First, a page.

However, one cannot by such a waiver vest the court with jurisdiction which the court does not have. The above named statute was promulgated to allow individuals to recover against the city for claims arising out of tortious conduct (automobile accidents involving vehicles owned by the municipality, and negligently maintained public premises), and contract actions. Morey v. Independent School District, 312 F. Supp. 1257 (D.C., 1969) was a Civil Rights Action brought in Minnesota and the State of Minnesota had a statute which waived the immunity of its school districts for certain purposes. In Morey the court said:
"The fact that Minnesota has waived the immunity of its school districts for certain purposes does not subject the school district to suit under the Civil Rights Act. It is the intent of the federal Congress which determines the scope of 42 U.S.C. § 1983. In Monroe v. Pape, supra, the Supreme Court looked to the intent of Congress and specifically determined that municipalities are not subject to suit -- at least for money damages -- under 42 U.S.C. § 1983. This Court considers that construction applicable whether or not a state has waived immunity by statute."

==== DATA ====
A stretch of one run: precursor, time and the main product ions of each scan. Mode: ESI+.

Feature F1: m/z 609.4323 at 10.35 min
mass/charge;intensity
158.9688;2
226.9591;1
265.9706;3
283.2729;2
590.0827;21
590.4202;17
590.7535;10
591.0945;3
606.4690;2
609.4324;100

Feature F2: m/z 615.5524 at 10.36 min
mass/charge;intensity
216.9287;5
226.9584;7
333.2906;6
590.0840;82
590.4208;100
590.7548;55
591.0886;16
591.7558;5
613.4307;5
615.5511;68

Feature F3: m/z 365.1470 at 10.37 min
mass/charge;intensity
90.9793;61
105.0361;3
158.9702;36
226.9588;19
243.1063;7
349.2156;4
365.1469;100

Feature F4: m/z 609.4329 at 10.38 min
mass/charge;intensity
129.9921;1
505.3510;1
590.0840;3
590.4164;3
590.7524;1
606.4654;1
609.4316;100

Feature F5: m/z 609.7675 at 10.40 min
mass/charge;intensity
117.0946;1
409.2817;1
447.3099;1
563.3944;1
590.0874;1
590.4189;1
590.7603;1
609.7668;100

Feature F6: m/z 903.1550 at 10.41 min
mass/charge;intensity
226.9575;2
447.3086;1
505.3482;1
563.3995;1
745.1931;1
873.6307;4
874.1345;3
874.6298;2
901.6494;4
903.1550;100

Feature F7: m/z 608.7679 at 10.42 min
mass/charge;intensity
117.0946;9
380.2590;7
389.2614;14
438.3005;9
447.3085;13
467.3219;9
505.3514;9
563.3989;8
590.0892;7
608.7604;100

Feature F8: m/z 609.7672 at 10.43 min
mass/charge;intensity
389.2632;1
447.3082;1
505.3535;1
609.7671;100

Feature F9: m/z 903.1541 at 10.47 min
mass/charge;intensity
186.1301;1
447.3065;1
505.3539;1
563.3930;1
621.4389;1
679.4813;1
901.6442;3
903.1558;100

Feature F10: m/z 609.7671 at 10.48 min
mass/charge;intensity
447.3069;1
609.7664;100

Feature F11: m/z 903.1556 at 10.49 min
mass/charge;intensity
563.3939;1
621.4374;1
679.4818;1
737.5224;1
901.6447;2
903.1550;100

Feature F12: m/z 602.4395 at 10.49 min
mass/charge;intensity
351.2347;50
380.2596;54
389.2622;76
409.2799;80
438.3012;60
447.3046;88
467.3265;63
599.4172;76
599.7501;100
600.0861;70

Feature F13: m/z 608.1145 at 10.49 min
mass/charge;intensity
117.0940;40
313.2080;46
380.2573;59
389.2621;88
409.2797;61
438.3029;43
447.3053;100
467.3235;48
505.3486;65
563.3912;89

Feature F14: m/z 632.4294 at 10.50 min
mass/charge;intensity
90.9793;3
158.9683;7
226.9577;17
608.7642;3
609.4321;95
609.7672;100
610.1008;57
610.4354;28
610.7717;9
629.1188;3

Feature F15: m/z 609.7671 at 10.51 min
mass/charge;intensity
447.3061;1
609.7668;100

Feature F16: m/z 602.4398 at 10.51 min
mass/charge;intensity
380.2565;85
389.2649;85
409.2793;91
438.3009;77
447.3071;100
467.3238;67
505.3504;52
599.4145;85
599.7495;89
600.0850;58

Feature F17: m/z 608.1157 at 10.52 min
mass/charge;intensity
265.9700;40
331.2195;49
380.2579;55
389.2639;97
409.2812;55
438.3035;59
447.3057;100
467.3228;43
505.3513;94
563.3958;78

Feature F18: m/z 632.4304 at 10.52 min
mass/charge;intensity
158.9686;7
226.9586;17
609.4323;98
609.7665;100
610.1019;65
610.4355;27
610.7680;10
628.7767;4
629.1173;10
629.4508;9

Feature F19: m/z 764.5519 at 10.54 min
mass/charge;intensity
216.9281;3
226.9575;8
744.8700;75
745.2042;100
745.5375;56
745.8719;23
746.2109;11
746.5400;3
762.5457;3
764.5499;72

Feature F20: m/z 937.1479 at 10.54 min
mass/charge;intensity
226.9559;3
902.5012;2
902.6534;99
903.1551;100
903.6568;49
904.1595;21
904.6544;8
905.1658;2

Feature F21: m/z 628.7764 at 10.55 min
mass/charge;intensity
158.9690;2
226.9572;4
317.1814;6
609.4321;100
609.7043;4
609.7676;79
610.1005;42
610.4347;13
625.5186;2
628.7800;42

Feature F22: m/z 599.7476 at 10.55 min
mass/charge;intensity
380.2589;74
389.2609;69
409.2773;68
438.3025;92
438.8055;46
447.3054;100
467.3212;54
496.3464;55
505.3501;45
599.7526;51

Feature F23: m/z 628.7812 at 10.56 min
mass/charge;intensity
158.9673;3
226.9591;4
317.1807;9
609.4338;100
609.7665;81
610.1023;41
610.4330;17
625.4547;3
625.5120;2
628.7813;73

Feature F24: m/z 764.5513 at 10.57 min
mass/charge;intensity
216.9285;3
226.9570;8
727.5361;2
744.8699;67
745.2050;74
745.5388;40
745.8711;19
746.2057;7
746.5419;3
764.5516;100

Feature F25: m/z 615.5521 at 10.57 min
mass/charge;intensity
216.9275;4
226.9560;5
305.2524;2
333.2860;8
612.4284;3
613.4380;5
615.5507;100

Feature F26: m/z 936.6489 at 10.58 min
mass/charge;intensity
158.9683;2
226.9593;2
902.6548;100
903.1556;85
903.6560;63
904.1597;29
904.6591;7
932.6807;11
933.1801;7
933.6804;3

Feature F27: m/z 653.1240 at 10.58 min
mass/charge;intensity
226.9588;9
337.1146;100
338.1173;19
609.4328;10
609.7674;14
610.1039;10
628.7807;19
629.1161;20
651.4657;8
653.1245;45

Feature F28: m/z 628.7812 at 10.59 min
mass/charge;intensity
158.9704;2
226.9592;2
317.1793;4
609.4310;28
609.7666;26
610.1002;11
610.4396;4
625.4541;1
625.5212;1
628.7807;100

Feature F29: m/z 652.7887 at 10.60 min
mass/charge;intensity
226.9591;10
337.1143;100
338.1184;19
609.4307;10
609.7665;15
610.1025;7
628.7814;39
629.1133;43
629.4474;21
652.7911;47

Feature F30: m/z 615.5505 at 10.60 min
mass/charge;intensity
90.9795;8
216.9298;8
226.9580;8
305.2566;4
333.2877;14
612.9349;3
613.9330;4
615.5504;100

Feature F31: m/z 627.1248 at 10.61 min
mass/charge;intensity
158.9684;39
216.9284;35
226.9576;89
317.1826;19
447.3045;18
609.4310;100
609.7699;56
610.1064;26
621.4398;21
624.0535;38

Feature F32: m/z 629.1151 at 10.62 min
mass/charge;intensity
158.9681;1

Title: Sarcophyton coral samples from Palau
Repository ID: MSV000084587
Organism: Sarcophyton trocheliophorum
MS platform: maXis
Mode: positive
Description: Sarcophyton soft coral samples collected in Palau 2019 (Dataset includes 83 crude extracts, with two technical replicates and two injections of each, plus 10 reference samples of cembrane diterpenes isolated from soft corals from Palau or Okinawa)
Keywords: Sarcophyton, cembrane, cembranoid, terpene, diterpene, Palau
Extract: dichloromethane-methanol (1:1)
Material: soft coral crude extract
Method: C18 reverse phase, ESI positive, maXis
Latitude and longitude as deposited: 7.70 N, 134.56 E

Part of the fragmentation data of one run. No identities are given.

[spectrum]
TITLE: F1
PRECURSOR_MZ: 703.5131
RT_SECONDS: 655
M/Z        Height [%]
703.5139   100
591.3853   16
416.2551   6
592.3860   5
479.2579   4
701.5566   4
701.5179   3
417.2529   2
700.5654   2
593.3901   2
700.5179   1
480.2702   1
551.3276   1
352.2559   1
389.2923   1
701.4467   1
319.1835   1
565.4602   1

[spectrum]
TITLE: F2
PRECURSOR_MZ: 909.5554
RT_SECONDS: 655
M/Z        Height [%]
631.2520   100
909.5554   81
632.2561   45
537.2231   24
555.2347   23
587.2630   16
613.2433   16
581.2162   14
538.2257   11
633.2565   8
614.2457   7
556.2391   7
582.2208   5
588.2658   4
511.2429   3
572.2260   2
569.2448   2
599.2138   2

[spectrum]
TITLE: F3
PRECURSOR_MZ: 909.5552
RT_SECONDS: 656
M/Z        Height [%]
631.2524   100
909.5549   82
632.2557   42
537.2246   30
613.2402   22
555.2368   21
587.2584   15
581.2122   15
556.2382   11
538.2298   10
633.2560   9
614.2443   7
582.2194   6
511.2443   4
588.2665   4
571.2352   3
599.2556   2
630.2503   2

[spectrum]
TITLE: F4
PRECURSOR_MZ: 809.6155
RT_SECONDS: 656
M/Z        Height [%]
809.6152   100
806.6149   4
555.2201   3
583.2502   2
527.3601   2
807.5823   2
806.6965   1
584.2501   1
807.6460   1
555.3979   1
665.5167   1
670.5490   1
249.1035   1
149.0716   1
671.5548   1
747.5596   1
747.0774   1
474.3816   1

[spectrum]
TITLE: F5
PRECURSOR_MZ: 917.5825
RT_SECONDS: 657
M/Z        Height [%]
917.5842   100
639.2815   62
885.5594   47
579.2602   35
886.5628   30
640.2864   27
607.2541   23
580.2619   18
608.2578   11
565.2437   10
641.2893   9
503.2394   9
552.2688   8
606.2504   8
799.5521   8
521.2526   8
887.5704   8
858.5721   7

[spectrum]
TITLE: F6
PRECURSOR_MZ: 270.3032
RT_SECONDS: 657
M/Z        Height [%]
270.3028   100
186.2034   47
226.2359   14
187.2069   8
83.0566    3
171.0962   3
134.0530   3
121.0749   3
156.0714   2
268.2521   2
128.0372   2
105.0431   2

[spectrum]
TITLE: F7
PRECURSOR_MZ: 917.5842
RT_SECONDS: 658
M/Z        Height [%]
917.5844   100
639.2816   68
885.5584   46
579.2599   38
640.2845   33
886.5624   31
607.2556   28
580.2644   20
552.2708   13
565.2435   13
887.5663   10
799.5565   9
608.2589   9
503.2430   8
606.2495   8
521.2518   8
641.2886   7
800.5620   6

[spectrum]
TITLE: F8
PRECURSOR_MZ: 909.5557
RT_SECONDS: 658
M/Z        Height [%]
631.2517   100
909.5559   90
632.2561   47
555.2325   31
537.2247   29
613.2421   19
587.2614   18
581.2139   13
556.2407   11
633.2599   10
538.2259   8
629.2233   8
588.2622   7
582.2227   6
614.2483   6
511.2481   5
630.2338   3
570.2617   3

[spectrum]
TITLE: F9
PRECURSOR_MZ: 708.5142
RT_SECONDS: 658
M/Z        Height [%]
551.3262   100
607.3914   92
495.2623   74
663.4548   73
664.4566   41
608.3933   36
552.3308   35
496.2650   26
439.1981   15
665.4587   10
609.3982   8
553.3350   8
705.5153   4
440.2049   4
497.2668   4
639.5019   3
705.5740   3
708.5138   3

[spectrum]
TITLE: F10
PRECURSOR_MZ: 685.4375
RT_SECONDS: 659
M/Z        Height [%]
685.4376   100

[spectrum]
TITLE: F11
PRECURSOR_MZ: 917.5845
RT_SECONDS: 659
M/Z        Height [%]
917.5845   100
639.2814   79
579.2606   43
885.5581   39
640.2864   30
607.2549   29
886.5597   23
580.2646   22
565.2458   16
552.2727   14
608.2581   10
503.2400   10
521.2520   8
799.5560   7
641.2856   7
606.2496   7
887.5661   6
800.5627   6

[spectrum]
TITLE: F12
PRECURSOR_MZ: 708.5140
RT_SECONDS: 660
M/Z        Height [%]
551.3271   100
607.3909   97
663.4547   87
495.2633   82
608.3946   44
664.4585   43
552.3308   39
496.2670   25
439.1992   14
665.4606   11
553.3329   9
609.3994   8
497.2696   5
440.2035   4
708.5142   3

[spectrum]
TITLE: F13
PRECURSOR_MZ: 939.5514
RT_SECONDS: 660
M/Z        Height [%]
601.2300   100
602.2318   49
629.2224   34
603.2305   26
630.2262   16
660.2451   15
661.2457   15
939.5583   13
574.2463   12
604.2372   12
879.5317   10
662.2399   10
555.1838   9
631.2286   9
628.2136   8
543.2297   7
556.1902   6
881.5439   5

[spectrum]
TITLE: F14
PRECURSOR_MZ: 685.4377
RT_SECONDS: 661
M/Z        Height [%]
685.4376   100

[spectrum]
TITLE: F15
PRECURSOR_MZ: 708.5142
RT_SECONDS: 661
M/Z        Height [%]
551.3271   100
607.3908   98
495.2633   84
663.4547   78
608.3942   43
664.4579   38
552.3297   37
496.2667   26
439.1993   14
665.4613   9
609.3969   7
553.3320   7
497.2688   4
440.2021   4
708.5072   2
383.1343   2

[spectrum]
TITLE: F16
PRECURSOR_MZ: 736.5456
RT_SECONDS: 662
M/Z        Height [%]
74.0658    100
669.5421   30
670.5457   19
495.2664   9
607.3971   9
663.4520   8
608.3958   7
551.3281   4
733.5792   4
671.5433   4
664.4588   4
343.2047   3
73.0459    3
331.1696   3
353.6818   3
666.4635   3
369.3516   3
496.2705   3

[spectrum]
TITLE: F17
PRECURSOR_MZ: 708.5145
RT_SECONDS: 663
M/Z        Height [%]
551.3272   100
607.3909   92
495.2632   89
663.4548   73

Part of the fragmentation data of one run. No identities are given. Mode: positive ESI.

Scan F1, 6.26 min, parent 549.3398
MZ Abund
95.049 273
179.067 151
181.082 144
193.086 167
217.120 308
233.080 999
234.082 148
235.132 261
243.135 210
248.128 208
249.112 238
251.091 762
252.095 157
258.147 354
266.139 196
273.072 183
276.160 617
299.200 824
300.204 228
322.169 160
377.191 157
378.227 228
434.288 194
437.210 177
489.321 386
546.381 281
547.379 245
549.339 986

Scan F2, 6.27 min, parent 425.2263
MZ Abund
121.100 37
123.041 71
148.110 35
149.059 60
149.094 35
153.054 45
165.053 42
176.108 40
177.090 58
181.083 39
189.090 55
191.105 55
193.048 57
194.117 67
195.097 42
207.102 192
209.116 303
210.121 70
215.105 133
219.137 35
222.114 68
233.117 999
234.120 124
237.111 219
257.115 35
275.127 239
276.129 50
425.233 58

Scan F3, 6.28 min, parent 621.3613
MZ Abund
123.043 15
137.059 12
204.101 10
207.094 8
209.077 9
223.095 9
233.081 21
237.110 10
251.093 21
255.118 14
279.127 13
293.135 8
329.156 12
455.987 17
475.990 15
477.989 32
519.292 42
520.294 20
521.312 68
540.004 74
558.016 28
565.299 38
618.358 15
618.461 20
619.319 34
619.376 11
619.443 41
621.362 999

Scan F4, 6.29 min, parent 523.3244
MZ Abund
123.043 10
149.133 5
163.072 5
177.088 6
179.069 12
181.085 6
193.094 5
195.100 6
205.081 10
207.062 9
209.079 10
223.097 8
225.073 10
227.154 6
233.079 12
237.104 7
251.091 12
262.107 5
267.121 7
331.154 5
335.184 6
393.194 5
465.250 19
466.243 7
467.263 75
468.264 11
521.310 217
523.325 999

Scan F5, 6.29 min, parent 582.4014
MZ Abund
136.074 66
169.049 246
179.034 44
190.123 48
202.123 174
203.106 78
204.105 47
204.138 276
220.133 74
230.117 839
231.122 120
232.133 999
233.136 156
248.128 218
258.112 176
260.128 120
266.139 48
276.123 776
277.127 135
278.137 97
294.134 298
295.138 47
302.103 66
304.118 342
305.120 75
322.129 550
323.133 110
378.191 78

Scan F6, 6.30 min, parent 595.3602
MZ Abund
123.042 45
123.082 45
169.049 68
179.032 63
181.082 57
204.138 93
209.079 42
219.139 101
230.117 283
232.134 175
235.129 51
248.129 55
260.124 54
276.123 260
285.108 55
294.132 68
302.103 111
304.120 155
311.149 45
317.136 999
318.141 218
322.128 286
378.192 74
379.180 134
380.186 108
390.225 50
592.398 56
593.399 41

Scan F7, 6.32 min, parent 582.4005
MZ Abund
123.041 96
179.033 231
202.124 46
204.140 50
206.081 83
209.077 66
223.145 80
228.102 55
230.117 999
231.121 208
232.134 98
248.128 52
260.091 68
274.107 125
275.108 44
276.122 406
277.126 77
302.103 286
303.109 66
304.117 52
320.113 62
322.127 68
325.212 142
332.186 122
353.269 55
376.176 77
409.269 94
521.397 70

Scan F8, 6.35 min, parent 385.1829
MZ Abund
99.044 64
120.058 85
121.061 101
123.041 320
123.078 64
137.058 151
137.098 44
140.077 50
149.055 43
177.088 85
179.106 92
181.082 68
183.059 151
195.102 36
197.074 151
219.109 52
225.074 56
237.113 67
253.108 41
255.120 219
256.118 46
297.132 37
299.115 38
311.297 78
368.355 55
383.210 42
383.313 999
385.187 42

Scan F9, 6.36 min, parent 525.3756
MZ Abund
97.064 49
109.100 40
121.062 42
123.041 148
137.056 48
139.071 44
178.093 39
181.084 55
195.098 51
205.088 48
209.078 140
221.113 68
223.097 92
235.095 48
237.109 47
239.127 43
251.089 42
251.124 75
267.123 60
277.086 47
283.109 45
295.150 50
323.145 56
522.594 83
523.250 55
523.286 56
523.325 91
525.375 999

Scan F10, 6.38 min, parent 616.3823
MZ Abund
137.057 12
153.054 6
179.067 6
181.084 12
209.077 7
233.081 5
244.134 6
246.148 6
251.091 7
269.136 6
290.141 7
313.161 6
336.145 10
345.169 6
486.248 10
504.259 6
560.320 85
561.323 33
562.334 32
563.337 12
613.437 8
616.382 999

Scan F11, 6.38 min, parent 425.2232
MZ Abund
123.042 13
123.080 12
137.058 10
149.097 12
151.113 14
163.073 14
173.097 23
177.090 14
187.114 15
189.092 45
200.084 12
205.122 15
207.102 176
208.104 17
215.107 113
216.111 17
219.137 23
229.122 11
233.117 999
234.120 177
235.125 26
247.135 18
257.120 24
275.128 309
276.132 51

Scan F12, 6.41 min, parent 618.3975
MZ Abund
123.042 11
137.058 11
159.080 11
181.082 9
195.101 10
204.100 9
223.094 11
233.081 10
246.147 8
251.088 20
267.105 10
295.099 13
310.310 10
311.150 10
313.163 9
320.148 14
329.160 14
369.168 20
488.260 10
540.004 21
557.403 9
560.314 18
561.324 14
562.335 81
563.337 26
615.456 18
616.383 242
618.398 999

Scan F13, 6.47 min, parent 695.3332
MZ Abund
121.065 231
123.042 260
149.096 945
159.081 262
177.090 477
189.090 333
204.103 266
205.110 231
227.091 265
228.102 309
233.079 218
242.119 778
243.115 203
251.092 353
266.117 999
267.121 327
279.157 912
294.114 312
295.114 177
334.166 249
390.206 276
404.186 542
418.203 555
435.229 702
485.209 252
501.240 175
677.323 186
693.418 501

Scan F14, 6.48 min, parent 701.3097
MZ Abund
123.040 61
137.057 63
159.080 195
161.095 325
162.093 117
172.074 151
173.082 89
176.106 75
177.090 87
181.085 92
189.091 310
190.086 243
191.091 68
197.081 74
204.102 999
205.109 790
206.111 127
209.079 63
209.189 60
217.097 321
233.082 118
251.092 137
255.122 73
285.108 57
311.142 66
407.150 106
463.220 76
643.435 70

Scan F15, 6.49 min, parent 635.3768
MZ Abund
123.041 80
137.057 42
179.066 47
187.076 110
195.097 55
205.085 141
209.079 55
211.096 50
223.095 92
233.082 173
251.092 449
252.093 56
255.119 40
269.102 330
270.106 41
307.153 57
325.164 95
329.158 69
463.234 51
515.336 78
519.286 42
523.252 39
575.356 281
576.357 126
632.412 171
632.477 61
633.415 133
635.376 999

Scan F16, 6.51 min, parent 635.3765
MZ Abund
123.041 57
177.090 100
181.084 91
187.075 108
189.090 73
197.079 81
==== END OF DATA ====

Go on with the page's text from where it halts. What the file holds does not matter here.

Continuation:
In applying Morey to this case, the fact that the City has waived its immunity from suit for certain purposes does not mean that it can vest this court with jurisdiction where none exists, i.e., in Civil Rights Suits under § 1983. Again we must note that this Court could have had jurisdiction over an action involving a City if injunctive or declaratory relief was sought, but this is not the case as presented here. When injunctive or declaratory relief is sought under § 1983, it usually involves the type of abuse over which Congress intended the Court to have jurisdiction. The question is not one of waiver but of jurisdiction.